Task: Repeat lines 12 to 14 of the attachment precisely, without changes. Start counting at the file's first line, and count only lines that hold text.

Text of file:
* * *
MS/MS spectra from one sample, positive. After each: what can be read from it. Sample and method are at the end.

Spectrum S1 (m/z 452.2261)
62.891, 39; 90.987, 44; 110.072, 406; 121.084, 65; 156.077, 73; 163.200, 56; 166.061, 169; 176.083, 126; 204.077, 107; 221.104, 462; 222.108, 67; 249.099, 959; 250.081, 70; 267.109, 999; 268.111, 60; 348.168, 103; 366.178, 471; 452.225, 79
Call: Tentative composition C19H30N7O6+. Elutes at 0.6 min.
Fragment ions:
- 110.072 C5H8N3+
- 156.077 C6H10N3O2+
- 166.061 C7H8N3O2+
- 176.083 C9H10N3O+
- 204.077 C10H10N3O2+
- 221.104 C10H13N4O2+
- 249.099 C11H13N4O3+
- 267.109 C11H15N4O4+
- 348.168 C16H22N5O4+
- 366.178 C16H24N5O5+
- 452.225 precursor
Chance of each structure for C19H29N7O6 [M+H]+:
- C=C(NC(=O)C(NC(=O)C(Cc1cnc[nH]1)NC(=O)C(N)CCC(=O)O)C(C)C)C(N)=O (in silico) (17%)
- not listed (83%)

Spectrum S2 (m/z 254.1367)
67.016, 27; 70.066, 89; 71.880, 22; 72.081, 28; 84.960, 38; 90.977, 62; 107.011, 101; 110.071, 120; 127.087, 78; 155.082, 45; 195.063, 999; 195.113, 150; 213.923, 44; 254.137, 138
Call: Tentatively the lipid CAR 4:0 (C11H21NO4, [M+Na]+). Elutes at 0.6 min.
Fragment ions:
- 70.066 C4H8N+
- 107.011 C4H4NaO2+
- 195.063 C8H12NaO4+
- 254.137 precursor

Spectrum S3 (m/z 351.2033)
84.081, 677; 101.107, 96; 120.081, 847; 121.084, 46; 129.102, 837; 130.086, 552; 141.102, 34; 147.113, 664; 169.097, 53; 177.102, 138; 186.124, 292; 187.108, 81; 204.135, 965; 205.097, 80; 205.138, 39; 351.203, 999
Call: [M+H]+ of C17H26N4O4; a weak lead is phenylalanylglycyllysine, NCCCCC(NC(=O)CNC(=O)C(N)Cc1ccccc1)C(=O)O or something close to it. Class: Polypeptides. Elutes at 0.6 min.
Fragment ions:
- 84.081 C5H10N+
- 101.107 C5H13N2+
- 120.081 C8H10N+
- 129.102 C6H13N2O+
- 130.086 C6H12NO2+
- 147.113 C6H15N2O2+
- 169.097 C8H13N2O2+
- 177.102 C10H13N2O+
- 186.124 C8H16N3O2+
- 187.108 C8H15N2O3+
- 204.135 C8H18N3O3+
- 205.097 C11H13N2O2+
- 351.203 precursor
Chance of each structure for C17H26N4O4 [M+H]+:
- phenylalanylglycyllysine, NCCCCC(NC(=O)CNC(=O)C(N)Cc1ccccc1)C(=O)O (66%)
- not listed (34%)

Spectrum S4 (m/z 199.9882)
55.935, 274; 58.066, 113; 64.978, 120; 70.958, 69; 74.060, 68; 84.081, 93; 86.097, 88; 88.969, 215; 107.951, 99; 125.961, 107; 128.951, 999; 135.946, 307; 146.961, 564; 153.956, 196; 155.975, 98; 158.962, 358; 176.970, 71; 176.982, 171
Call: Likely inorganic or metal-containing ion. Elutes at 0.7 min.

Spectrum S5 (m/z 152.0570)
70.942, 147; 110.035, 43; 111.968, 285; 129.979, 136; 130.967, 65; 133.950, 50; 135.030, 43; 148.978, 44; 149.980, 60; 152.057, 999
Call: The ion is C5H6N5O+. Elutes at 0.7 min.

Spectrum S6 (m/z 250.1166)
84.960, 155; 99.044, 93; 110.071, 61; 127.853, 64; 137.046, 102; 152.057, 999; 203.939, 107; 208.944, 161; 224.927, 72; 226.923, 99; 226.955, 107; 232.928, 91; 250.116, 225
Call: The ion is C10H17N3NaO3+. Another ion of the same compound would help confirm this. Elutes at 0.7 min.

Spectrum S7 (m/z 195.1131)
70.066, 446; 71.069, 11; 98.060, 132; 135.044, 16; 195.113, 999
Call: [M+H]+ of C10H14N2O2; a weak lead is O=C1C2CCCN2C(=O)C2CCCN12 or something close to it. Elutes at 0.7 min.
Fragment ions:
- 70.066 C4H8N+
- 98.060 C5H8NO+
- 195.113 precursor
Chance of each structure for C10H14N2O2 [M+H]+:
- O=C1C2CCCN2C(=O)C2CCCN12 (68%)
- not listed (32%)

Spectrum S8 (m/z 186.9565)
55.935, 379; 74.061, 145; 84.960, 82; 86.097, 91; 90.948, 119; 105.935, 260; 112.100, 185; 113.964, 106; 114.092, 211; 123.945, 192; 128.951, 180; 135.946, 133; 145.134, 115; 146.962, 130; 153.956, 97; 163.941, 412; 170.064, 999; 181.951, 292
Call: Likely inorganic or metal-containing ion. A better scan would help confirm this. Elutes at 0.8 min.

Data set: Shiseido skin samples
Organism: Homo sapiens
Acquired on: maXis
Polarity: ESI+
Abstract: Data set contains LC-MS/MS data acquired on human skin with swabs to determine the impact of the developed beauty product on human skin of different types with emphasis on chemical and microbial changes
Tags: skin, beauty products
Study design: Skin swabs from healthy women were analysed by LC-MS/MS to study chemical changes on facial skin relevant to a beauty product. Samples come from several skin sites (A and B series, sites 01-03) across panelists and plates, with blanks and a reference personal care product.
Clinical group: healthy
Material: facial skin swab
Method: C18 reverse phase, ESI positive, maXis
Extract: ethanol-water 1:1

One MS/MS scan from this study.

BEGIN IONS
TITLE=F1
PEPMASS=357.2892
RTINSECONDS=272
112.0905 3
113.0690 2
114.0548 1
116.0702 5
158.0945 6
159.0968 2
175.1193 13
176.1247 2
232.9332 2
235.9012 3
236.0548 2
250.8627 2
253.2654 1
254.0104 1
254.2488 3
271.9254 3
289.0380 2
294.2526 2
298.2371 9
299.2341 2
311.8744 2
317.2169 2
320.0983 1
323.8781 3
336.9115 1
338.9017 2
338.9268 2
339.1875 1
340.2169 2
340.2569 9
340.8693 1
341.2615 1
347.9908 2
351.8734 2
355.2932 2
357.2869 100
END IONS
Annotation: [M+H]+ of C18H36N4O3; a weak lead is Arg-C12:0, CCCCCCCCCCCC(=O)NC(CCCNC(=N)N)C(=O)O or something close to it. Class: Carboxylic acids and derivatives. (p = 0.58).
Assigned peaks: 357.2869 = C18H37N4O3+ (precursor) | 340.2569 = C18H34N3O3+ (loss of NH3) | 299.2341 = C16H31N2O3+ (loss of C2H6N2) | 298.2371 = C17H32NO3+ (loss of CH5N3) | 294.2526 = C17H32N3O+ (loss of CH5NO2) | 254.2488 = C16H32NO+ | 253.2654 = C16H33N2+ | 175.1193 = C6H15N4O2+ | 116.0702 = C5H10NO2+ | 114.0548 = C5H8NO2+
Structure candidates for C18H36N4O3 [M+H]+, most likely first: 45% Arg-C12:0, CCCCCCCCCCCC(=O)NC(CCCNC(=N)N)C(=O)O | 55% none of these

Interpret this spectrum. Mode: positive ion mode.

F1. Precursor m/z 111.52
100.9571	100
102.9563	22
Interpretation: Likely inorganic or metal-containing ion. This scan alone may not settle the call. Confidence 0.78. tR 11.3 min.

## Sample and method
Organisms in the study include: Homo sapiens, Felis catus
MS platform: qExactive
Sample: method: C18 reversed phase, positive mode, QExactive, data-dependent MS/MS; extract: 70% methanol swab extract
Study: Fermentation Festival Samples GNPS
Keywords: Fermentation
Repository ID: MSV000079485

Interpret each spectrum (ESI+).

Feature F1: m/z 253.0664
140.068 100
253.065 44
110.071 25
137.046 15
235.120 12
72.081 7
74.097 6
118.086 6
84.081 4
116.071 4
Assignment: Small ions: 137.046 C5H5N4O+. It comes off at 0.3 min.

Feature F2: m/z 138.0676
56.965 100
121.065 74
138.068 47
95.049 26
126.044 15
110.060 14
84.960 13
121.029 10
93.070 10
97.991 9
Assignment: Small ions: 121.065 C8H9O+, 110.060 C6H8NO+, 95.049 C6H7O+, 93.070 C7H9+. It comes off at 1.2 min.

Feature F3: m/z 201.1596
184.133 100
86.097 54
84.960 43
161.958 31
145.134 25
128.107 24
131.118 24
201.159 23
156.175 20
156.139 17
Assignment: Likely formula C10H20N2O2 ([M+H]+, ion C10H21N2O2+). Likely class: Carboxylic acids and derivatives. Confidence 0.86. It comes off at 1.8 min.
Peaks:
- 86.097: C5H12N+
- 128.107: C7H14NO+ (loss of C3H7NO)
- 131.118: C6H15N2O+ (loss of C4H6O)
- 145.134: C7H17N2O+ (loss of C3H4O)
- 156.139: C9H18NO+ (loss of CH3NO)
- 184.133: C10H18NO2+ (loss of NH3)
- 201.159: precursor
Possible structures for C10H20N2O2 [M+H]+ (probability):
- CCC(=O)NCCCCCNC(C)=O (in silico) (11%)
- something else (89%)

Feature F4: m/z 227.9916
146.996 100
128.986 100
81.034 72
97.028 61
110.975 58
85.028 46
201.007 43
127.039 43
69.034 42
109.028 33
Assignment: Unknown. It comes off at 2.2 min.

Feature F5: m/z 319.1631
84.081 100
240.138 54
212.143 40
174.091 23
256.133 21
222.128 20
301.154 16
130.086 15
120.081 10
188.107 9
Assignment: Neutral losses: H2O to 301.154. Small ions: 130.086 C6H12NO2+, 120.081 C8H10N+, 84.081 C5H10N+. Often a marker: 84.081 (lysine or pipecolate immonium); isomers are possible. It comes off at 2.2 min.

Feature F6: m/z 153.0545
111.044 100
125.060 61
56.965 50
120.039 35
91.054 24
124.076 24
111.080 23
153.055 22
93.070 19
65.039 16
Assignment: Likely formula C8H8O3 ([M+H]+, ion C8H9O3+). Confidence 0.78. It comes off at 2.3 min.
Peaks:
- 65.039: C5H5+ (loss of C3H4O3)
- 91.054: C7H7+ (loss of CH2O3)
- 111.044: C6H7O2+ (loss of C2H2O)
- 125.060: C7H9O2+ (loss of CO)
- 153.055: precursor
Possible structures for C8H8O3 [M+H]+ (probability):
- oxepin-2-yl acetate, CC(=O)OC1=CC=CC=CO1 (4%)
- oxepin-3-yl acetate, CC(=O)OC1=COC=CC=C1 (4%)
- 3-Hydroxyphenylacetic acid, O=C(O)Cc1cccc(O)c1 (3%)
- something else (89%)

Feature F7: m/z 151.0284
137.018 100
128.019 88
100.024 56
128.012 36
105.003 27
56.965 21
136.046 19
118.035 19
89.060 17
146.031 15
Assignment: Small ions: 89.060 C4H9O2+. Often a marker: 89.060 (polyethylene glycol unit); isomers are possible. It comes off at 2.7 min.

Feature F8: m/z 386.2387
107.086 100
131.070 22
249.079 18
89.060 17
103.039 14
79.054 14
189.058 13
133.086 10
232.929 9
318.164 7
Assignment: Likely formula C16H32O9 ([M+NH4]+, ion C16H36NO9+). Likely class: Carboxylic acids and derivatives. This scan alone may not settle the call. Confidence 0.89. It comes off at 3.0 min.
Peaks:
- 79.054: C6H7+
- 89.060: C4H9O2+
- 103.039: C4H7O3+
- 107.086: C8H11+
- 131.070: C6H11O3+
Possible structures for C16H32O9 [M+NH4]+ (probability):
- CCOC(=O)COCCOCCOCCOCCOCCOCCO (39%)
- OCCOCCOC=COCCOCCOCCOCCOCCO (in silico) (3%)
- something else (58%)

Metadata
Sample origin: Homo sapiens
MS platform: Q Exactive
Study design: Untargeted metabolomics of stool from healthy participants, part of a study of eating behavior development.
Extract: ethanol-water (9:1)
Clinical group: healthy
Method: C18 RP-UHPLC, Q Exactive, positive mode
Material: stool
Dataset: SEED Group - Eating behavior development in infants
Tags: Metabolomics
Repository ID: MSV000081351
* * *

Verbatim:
- 249.099 C11H13N4O3+
- 267.109 C11H15N4O4+
- 348.168 C16H22N5O4+